Driving in a Foreign Country Maret 28, 2008Posted by finallywoken in Being Expat.
Tags: Driving, Expat Experience
Ok. I have to admit. I had my first driving license in Indonesia when I was 17. I should have been 18, so yes I cheated a little bit. On age part. But then I didn’t take the test. That’s a big cheating. Just like most of people, I was suckered into the corrupted system, just pay and go home. Bam, new driving license.
When I lived in Sydney, I did not have to drive. First, the campus was only 5 minutes walk. And second, hmm, don’t really need one, really. I actually did a long drive in New Zealand, from Christchurch to Queenstown. It was lovely and quiet, we drove on the same side of the road as in Indonesia, so there was no problem of adjusting.
But now I live in UK, I have to have a UK driving license, after a year living here. And for the first time, I have to take the lesson and the test. I phoned up a driving instructor and we agreed to meet up on last Monday, but since it was snowy, he was stuck and couldn’t live his place, and I didn’t want to drive in a slippery road, and we promise to meet up again next Thursday.
People keep saying that once you could drive in Jakarta, you could drive in every other part of the world. I don’t know, I think it’s understatement. For instance, we never drive too fast in Jakarta. We couldn’t anyway, since traffic jams are everywhere. And secondly, for myself, I’m always being cautious, because there’s always a surprise waiting on the corner. There will be people crossing the street without giving any sign, there will be motorbike which suddenly makes a pass without indicating, and so on. So in Jakarta, I always drive in my other foot on the brake. I never entirely believe in red-yellow-green light either. It doesn’t mean anything in Jakarta. Even when it’s red, the police will whistle and indicate us to go on, or vice versa, when it’s green, we have to stop. I once made a turn because the light was still green, but the traffic from the other side was already moving because there was a policeman who told them to. I almost stuck in a sea of traffic, and when I looked at the policeman in disbelief and shook my head, he got upset. Luckily when he was walking towards me the traffic was clear a bit so I could pass. D’oh. In here, I have to believe that there is a system working. It’s difficult, after 15 years driving in Indonesia!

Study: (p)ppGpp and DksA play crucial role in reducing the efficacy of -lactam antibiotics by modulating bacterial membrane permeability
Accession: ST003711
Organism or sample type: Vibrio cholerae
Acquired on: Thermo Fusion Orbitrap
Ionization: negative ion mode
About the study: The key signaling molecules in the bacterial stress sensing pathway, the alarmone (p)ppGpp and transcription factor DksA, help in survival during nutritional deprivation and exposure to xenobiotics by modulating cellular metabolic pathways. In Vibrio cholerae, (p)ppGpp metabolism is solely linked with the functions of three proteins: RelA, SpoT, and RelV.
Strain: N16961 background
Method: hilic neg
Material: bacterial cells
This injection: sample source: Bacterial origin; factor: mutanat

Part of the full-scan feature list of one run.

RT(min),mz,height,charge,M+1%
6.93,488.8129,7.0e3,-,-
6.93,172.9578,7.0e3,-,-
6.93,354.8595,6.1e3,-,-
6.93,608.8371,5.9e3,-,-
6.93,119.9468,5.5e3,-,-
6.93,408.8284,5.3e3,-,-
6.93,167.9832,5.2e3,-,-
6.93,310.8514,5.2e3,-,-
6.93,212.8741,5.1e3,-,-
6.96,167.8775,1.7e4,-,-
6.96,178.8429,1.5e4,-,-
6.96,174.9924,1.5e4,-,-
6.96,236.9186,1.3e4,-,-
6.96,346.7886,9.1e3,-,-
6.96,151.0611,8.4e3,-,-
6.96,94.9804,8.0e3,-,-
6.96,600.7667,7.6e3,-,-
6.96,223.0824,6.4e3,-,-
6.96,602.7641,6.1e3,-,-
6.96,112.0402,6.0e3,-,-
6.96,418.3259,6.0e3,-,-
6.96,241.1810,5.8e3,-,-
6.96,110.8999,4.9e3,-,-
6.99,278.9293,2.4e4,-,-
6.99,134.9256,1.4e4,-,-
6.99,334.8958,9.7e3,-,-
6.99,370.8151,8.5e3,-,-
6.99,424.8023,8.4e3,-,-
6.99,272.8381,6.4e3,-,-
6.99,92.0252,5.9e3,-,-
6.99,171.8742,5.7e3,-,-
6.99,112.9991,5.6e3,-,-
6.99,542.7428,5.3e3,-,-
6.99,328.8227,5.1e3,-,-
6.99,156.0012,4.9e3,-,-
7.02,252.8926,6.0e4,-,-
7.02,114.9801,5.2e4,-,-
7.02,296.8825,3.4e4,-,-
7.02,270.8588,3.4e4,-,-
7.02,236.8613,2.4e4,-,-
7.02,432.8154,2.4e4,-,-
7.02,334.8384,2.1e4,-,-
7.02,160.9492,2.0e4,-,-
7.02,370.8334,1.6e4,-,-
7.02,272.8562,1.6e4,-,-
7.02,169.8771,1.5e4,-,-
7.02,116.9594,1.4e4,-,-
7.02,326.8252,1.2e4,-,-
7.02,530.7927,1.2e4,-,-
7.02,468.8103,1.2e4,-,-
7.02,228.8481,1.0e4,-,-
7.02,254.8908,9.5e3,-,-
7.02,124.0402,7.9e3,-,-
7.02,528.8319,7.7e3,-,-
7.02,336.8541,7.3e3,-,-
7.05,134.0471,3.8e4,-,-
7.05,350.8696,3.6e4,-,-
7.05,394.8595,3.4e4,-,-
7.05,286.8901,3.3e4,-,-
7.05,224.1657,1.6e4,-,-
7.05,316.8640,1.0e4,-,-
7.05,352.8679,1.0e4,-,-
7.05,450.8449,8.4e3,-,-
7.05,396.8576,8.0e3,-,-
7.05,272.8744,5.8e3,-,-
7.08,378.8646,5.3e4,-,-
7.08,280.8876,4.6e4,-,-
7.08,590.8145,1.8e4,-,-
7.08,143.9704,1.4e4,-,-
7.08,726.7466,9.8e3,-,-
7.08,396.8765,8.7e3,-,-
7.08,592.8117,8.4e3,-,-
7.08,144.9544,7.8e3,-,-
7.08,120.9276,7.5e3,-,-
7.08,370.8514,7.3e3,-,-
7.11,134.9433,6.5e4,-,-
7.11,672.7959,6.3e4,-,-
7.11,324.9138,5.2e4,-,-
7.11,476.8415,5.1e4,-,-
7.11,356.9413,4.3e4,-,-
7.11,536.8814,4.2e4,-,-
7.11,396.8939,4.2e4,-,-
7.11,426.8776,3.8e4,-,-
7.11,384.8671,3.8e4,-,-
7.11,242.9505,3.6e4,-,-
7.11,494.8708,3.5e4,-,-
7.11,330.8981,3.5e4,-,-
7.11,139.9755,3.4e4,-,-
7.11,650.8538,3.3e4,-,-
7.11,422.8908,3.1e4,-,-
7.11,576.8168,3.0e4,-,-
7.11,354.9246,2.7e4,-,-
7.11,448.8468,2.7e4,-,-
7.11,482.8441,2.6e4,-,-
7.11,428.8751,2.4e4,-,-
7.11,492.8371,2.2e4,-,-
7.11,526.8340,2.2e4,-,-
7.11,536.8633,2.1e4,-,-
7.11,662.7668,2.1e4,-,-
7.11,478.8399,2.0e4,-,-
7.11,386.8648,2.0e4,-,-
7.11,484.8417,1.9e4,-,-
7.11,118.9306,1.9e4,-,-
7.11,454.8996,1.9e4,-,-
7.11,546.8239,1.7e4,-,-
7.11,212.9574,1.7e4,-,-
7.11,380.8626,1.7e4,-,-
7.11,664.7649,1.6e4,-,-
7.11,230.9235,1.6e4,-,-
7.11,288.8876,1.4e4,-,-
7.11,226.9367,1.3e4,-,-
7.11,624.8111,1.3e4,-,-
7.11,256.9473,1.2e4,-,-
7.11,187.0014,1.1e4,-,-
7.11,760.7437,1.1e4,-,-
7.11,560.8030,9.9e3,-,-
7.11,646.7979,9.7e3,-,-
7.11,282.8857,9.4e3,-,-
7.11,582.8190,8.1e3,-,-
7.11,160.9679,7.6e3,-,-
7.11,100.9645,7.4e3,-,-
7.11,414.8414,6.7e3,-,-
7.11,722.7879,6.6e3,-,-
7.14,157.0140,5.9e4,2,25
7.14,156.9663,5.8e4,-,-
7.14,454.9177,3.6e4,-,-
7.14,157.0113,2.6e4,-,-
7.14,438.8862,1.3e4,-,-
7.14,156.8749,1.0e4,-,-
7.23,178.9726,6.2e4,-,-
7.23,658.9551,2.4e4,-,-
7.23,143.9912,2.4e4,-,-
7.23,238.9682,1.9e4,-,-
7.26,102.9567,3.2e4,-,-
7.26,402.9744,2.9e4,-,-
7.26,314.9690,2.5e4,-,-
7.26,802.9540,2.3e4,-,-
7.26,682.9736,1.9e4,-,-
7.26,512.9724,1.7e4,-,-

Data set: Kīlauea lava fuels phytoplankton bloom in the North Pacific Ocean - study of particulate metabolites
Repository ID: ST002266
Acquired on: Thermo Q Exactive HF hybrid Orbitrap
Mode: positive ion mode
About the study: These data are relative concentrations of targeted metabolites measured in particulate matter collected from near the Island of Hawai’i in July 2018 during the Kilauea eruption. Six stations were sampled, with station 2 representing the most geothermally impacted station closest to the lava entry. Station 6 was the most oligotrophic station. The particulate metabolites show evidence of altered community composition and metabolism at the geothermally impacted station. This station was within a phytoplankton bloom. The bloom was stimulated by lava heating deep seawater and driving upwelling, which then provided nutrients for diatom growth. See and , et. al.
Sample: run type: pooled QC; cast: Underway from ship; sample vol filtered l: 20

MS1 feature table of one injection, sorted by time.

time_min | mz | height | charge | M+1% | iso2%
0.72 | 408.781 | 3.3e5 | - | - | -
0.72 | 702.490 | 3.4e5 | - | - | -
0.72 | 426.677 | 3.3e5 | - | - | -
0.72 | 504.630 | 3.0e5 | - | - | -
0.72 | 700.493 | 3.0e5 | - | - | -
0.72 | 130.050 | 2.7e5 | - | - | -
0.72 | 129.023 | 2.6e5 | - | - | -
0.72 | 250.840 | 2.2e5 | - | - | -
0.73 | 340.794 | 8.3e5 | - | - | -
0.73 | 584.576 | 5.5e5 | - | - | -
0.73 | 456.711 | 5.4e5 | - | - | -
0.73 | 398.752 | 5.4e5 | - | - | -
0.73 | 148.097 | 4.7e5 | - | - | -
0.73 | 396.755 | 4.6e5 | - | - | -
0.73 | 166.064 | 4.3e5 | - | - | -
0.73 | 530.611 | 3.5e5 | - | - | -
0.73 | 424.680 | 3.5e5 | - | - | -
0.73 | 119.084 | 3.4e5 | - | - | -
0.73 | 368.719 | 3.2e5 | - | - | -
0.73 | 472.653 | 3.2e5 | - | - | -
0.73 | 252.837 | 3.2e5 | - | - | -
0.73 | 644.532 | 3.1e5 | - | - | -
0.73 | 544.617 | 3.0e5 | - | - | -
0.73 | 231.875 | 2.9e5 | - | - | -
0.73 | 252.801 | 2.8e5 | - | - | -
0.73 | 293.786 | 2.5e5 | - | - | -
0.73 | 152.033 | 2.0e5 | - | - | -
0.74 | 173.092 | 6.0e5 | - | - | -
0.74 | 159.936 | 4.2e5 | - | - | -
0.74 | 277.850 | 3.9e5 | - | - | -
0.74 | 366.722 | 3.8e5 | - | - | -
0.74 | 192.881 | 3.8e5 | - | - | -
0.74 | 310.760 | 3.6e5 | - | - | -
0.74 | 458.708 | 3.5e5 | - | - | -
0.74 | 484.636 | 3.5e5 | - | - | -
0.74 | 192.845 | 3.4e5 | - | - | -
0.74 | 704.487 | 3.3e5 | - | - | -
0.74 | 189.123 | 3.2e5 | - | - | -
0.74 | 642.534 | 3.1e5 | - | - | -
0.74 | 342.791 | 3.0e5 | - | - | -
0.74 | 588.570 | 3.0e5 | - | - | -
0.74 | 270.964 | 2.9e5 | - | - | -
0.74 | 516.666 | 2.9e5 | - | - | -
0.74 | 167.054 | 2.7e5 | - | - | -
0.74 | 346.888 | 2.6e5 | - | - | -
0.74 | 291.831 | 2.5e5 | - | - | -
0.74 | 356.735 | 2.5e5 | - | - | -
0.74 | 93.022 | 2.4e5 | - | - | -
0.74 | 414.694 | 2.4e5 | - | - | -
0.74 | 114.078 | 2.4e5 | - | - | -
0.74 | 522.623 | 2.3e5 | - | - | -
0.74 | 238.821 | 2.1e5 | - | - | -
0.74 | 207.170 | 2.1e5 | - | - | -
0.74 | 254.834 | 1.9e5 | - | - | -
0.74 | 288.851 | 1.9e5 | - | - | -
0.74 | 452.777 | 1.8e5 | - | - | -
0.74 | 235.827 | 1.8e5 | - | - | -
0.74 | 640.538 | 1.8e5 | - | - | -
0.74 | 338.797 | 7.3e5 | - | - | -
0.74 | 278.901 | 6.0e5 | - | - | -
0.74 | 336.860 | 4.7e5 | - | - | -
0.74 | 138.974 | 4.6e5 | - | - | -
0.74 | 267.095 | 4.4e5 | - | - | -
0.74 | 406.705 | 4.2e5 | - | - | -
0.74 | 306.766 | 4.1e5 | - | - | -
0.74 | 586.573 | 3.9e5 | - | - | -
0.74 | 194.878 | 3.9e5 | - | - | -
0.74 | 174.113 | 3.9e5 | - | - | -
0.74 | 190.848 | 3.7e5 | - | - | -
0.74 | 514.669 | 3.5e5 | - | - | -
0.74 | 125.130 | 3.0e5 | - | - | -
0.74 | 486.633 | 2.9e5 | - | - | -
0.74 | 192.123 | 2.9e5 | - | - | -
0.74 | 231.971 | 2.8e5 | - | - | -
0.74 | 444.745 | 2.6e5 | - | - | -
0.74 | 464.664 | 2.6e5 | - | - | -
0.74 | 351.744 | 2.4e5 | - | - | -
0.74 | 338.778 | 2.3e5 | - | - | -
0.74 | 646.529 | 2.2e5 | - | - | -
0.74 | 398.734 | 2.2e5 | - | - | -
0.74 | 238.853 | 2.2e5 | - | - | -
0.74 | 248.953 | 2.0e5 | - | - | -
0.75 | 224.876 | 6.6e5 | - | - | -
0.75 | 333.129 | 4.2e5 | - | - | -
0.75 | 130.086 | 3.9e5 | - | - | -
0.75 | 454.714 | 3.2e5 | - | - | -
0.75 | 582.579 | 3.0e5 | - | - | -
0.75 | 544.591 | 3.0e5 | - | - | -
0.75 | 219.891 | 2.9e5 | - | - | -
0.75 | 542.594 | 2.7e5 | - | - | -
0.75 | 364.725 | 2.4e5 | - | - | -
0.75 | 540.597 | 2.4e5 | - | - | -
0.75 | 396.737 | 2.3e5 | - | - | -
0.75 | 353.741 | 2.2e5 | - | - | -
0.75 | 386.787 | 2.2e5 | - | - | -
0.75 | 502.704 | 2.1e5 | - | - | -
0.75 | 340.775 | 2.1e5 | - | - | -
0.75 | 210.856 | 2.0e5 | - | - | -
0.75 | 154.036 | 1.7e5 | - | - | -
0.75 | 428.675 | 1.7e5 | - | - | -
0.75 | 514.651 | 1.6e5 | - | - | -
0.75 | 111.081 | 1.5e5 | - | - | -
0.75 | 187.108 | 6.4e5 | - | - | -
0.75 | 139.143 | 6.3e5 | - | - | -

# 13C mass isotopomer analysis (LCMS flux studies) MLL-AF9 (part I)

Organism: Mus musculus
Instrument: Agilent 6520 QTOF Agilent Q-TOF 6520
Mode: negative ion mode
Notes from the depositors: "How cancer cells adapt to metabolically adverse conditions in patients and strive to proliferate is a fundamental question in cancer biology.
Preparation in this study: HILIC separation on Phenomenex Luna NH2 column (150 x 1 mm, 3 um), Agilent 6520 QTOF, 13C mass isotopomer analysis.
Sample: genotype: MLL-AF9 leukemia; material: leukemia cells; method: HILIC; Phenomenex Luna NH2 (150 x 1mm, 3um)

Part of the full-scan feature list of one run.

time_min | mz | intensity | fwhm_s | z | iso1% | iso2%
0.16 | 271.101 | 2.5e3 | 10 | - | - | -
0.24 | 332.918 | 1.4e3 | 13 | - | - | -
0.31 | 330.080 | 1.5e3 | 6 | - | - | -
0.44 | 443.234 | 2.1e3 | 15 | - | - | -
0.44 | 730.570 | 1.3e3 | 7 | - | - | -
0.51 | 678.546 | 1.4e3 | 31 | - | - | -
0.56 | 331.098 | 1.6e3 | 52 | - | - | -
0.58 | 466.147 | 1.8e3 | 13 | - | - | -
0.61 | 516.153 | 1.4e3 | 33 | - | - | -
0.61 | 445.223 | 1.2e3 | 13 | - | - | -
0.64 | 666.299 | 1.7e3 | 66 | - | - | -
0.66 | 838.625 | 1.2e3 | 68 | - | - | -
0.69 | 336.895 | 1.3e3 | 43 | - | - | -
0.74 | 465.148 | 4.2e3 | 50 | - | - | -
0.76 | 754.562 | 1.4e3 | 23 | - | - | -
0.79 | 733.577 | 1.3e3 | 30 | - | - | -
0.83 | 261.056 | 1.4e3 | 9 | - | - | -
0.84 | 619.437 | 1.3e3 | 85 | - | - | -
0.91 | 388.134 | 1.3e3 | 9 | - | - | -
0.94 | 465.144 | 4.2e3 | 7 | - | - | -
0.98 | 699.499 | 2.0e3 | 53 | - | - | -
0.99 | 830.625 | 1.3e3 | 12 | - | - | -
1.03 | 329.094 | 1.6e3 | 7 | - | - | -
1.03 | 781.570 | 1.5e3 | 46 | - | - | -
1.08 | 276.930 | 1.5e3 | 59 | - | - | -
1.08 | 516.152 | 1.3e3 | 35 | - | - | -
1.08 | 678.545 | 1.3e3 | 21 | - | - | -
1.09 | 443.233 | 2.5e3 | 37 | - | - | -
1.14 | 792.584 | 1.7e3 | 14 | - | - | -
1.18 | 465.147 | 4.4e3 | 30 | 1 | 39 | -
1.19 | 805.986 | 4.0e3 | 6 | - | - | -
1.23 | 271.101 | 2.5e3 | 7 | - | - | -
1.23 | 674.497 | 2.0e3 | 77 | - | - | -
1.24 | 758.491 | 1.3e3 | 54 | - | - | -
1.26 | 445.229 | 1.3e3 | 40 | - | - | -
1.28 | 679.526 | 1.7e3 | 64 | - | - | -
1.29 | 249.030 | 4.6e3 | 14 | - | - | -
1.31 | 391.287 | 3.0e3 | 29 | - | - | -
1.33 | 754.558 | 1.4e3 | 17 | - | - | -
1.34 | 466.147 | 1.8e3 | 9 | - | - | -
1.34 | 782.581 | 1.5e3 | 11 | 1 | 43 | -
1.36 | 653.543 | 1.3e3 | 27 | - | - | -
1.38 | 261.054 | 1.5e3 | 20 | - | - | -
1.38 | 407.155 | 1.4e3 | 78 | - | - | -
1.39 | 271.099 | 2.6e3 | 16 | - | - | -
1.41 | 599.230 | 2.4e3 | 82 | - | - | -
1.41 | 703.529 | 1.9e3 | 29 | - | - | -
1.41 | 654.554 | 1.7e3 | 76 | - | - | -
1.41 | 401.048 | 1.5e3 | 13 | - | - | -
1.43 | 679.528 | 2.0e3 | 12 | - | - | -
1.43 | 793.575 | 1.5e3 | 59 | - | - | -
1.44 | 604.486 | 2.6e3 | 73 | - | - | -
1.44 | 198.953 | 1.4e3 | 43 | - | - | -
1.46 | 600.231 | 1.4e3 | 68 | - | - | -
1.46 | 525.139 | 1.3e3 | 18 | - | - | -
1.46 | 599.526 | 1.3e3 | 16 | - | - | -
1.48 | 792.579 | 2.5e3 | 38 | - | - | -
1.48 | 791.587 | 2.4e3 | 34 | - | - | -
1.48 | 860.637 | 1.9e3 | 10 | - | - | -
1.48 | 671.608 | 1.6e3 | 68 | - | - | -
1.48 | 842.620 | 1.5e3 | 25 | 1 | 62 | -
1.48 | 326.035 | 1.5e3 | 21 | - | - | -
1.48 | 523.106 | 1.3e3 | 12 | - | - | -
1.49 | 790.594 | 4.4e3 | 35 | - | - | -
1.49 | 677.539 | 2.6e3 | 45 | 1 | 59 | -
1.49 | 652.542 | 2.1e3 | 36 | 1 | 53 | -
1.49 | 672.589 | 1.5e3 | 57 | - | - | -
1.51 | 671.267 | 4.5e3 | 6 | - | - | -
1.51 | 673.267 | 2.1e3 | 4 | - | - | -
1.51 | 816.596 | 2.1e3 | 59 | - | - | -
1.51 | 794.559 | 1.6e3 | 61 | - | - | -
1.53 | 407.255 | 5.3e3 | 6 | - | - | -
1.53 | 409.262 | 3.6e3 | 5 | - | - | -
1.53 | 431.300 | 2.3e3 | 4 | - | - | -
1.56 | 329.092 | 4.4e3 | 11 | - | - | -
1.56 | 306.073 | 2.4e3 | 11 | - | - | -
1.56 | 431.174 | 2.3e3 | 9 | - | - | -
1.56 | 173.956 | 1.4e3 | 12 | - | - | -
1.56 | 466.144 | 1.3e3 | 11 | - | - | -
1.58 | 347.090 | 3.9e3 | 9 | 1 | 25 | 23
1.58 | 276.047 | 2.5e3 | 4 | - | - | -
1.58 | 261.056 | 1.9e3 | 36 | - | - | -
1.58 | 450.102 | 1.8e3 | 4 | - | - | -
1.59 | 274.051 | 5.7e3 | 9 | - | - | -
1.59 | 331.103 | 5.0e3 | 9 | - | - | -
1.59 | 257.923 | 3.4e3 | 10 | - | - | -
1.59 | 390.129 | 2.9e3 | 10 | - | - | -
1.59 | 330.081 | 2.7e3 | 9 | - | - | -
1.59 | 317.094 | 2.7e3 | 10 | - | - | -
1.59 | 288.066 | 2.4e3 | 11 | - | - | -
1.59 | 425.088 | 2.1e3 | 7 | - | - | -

Anyway, my Malaysian friend, having driven in Houston (that’s a different side of the road from UK/Australia/Indonesia), passed her test after the second time. Let’s see what’s going to happen to me….
So, what’s your experience of driving in your adopted country?